3. Radioisotopes must be collected separately. Each isotope should have its own container. There are two exceptions to this requirement: H-3 (tritium) and C-14 may be collected in the same container.
  4. Aqueous, non-hazardous liquid radioactive waste may be disposed via sanitary sewer in a designated sink within the lab. If no such sink is available, liquid radioactive waste may be collected in a bulk liquid container. Bulk liquid containers should be made of sturdy plastic. Lids to all containers must be sealed completely to prevent leakage during transport. The exterior of the container should be surveyed by lab personnel for contamination. If your lab doesn't have the proper container please call EHS at (512) 471-3511 and one will be provided. Please do not use glass containers.
  5. If bulk liquid waste is water soluble and non-hazardous, all isotopes may be placed in the same container. Please label the container stating that the liquid is water soluble and what radioisotopes are in it.
  6. If the liquid waste is not water soluble put this waste in a separate container and identify the contents with a waste tag. Non-aqueous liquid waste must be separated by isotope.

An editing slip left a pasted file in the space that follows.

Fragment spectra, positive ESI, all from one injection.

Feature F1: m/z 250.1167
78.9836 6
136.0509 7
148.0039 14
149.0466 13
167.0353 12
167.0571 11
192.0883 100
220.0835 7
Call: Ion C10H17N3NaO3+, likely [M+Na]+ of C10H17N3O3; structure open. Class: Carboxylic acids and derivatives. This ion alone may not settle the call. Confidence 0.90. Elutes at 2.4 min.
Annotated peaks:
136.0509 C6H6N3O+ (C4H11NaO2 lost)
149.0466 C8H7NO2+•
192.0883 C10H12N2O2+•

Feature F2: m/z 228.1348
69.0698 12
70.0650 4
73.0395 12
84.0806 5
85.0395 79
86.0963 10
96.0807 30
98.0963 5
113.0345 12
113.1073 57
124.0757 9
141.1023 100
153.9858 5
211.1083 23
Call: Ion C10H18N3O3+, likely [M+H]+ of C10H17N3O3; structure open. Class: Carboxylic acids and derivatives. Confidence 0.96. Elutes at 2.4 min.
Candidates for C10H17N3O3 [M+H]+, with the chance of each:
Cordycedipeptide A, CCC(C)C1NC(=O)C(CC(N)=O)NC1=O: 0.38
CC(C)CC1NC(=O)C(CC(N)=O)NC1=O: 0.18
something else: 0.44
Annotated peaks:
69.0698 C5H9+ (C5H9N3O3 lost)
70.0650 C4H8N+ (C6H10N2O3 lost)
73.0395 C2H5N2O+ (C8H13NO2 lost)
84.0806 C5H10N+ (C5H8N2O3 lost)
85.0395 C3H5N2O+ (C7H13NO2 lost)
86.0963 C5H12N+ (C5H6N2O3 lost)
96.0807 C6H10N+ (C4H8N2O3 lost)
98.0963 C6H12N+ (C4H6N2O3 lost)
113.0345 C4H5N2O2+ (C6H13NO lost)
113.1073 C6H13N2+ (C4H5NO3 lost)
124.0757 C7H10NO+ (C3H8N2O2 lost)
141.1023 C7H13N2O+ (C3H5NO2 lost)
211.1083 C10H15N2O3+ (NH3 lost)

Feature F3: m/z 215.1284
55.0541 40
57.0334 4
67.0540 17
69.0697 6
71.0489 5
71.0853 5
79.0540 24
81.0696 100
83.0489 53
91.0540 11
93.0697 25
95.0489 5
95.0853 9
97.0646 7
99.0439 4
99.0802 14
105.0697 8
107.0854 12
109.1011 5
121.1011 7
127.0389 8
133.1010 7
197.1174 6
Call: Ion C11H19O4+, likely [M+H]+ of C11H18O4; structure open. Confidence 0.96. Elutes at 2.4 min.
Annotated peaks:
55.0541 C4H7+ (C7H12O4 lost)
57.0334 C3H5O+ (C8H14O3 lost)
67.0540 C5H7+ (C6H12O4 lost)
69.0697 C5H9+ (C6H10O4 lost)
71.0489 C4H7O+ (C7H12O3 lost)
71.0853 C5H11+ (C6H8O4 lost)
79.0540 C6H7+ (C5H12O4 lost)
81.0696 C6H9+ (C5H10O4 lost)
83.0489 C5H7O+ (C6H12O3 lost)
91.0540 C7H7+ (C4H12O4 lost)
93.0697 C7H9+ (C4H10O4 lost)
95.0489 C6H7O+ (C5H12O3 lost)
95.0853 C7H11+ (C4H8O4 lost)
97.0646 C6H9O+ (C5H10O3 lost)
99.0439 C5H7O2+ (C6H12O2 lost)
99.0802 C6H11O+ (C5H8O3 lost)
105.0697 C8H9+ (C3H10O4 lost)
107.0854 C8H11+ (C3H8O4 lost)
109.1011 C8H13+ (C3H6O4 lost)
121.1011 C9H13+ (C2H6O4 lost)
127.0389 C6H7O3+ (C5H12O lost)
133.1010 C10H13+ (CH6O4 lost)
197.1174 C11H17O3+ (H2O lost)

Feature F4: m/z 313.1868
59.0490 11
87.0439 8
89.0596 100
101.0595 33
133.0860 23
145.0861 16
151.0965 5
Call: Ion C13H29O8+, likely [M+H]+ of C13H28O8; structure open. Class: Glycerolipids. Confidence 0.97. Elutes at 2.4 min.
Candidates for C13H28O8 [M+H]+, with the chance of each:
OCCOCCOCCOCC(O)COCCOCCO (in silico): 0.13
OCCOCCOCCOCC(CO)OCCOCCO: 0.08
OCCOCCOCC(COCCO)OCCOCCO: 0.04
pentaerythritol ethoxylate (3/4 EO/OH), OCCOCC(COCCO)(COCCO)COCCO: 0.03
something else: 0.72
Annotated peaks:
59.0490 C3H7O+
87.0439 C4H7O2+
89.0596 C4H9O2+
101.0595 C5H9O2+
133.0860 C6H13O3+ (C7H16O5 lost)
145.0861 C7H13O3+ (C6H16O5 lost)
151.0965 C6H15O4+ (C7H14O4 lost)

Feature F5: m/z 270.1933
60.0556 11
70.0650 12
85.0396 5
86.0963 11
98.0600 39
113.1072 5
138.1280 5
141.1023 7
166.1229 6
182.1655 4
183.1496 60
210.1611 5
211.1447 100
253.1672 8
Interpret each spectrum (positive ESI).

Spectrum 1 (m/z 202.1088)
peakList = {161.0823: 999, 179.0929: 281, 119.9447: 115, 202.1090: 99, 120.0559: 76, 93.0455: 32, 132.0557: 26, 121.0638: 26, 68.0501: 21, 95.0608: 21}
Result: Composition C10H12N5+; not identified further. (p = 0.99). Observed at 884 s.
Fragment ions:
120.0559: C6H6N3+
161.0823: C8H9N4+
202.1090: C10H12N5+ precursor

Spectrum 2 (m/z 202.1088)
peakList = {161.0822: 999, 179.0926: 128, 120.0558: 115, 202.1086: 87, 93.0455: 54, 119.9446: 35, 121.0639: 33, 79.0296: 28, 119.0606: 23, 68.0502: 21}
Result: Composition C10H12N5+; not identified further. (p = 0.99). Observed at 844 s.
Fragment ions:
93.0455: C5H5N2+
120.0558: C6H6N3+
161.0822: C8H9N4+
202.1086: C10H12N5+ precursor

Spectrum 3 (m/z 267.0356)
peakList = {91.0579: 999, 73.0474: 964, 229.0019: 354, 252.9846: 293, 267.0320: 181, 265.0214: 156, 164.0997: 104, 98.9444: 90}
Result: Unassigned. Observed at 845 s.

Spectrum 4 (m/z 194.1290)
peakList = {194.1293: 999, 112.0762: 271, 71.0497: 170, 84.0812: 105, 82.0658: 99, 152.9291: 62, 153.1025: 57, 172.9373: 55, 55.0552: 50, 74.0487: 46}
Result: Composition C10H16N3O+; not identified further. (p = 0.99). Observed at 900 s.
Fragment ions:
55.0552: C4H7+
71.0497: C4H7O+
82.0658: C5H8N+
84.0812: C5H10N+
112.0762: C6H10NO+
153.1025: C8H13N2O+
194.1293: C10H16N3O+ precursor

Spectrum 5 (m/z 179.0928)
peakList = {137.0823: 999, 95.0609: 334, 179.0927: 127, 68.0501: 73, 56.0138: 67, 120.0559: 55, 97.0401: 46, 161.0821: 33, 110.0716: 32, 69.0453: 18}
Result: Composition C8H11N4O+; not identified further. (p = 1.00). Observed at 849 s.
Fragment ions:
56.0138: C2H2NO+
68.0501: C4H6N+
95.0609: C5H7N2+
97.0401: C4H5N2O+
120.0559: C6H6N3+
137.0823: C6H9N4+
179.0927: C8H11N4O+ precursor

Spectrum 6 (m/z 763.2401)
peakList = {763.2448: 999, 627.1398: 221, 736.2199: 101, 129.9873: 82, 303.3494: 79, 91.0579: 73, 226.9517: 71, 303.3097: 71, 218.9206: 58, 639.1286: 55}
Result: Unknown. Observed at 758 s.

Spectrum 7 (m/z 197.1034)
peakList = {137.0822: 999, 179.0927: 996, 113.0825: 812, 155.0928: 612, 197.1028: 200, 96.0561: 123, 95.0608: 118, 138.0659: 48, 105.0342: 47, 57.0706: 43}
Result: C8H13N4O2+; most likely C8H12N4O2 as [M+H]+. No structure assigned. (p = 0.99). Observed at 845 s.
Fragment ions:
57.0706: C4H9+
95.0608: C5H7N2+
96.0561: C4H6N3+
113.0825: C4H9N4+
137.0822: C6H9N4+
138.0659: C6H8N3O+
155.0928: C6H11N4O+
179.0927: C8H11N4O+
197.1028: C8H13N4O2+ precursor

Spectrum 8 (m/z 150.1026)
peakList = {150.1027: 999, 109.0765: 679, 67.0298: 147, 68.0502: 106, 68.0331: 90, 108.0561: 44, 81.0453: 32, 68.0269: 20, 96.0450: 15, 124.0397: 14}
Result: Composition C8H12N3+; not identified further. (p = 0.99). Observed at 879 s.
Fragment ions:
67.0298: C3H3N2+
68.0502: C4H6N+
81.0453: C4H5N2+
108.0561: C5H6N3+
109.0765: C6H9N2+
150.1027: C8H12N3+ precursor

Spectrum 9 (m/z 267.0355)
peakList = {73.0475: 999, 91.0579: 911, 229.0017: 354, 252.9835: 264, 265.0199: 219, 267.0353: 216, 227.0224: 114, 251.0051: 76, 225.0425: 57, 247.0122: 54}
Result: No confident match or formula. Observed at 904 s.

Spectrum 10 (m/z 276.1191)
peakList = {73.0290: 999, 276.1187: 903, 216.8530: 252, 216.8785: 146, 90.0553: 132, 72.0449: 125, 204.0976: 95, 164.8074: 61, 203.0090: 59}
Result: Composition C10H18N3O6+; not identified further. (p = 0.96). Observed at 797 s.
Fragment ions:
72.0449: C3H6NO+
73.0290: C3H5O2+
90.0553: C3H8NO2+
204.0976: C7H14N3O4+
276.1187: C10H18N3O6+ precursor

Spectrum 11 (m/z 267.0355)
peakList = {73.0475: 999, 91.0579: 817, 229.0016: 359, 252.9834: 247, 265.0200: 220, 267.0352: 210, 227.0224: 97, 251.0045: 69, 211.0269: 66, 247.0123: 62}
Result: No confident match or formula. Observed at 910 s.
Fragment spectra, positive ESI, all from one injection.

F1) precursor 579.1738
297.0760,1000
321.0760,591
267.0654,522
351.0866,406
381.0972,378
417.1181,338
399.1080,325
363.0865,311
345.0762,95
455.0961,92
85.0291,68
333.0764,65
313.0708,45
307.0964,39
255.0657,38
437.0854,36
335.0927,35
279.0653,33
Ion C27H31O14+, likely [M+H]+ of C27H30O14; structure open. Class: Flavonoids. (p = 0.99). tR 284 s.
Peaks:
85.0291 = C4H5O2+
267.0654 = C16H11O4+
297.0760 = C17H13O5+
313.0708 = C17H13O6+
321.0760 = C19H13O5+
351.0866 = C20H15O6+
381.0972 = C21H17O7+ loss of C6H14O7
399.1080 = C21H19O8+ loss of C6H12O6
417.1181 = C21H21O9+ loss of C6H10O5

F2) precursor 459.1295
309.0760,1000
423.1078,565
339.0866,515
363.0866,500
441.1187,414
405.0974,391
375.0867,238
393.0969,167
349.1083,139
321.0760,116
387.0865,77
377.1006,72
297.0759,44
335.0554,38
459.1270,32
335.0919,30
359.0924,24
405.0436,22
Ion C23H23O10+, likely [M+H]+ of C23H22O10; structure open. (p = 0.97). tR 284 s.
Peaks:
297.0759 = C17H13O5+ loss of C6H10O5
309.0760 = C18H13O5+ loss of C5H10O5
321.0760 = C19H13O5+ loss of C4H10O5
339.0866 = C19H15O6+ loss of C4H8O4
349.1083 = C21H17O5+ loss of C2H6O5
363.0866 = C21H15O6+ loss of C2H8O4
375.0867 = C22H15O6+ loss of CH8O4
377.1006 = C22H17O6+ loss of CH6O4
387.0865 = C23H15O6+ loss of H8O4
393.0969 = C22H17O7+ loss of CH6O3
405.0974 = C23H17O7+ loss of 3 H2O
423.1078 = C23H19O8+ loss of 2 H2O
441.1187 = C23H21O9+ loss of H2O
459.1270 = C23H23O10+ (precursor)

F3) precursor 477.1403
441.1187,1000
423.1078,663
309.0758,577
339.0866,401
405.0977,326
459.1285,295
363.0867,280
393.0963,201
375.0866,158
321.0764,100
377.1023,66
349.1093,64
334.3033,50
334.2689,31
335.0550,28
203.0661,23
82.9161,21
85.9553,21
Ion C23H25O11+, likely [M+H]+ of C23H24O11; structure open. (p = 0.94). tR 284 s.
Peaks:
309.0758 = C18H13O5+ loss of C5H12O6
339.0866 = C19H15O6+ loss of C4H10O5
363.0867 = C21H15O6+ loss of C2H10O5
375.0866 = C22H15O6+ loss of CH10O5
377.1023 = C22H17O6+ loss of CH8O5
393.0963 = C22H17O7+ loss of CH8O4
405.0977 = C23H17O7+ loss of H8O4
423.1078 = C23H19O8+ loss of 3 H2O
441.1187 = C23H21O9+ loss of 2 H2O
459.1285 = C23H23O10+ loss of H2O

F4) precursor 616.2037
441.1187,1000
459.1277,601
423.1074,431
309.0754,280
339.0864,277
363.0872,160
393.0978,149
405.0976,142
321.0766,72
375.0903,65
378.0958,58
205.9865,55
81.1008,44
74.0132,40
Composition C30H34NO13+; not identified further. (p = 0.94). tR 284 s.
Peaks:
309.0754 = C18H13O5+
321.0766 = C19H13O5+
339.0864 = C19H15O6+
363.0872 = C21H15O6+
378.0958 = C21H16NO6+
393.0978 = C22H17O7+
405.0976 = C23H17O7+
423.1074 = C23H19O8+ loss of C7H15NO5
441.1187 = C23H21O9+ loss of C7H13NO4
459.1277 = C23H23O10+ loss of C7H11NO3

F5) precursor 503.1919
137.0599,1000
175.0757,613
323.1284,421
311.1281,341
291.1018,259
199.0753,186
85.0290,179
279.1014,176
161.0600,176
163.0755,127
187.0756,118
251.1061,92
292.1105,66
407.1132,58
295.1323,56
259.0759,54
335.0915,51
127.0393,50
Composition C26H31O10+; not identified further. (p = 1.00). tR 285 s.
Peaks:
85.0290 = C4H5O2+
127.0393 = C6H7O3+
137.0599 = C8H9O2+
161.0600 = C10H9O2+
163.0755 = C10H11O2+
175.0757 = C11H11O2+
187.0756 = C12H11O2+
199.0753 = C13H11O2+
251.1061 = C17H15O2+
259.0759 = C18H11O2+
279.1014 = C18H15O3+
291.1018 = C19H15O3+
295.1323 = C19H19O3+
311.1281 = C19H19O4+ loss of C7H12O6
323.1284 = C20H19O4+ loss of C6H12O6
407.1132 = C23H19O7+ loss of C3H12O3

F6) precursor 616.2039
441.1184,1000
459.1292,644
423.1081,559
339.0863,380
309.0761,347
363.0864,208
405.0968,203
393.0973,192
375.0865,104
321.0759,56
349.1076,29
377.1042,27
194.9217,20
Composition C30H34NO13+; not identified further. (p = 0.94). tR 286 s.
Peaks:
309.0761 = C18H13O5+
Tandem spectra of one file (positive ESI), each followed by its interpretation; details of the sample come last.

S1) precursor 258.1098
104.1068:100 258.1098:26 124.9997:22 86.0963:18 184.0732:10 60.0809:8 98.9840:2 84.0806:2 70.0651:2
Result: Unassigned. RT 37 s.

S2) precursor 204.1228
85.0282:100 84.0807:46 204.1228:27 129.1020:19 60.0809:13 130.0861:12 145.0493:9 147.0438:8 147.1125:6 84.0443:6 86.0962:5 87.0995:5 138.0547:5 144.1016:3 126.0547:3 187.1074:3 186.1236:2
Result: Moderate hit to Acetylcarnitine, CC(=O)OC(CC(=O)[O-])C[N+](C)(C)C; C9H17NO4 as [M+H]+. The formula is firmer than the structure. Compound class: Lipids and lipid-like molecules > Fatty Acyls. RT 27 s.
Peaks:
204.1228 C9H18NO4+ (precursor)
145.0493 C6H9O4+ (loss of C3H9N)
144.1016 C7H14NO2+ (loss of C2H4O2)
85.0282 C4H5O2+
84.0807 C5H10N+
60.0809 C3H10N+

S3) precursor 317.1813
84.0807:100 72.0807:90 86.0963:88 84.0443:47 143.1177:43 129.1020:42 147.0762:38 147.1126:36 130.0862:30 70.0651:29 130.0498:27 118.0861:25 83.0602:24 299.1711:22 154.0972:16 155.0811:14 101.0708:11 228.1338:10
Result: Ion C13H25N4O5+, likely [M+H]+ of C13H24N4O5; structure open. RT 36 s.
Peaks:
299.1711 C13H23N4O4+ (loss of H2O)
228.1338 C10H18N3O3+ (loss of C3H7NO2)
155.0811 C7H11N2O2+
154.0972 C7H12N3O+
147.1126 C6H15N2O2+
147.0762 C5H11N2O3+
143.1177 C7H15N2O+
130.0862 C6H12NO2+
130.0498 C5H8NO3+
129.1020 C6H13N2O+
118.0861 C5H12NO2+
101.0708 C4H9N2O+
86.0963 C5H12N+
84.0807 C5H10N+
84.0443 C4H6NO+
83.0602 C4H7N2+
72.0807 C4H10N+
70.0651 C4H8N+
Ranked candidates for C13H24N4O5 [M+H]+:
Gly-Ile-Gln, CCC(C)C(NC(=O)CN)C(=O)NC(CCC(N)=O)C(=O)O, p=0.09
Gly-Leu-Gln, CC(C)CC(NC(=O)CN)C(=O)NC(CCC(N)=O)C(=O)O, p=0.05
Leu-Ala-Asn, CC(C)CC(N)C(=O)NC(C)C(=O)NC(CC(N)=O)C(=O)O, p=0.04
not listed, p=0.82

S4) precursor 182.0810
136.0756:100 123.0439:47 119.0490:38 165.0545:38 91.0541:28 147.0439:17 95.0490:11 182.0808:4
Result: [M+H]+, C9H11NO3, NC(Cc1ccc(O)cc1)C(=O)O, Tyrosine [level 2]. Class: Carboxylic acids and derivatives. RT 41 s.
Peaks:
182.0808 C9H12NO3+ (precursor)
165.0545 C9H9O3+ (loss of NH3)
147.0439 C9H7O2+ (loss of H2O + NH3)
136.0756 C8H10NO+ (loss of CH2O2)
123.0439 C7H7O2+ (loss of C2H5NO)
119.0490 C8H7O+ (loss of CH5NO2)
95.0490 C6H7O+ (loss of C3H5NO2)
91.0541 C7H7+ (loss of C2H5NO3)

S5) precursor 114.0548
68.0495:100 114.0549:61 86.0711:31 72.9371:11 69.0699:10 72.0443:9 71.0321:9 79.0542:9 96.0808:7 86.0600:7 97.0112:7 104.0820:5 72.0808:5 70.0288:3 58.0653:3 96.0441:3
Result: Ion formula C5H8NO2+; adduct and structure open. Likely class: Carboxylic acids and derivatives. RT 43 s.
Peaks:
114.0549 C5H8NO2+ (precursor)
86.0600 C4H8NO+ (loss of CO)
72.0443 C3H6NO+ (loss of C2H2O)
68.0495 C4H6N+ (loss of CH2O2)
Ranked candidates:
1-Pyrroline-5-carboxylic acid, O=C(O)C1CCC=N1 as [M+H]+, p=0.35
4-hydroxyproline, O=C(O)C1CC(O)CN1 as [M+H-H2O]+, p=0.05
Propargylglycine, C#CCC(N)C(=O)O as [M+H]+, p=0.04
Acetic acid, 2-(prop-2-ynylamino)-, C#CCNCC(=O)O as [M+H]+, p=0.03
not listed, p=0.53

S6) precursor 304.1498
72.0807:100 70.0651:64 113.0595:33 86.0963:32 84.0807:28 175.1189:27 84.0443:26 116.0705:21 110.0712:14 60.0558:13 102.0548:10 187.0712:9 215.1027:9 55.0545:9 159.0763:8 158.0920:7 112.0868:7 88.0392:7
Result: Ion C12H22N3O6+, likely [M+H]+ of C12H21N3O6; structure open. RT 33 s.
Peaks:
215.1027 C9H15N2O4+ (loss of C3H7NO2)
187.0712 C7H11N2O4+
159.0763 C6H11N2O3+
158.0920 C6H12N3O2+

7. Mixing radioactive materials with other hazardous materials produces mixed waste. Producing mixed waste is prohibited without prior approval in writing by the Radiation Safety Officer.
  8. Fill out the waste pick-up form completely and send it to radstaff@austin.utexas.edu.

For more information on processing radioactive waste, please review the procedures found here.

Weekly Contamination Surveys

Laboratories authorized to use radioactive materials are required to perform and document weekly surveys of the lab for radioactive contamination. For periods when no radioactive materials are present or in use, a survey need not be performed, but an entry in the survey log must be recorded to indicate that no radioactive materials were in use. An example survey log is available here.

Each survey entry requires six pieces of information:

  1. The date of the survey
  2. The instrument used, including the manufacturer, model, and serial number
  3. The background reading of the instrument.
    1. To determine the background (bkg), turn the instrument on at its lowest setting, away from areas that may be contaminated and record the background in counts per minute (cpm).
    2. If you are using a liquid scintillation counter, place a vial in the counter that does not contain a swipe sample, but does contain LSC cocktail. The exact procedure will vary depending on the manufacturer.
  4. The location of the survey, including the room number and a description of the area surveyed, such as a specific bench, fume hood, or piece of equipment. If the whole lab is surveyed, no specific description is required.
  5. The results of the survey. If contamination was discovered, you must clean the area and survey it again. LSC results may be attached to an individual survey record and/or stored in a binder. Survey results must be recorded in disintegrations per minute (dpm) / 100 cm2. To find this value, subtract the background from the cpm reading and divide by the instrument’s efficiency for a specific isotope.
  6. The name of the person who performed the survey.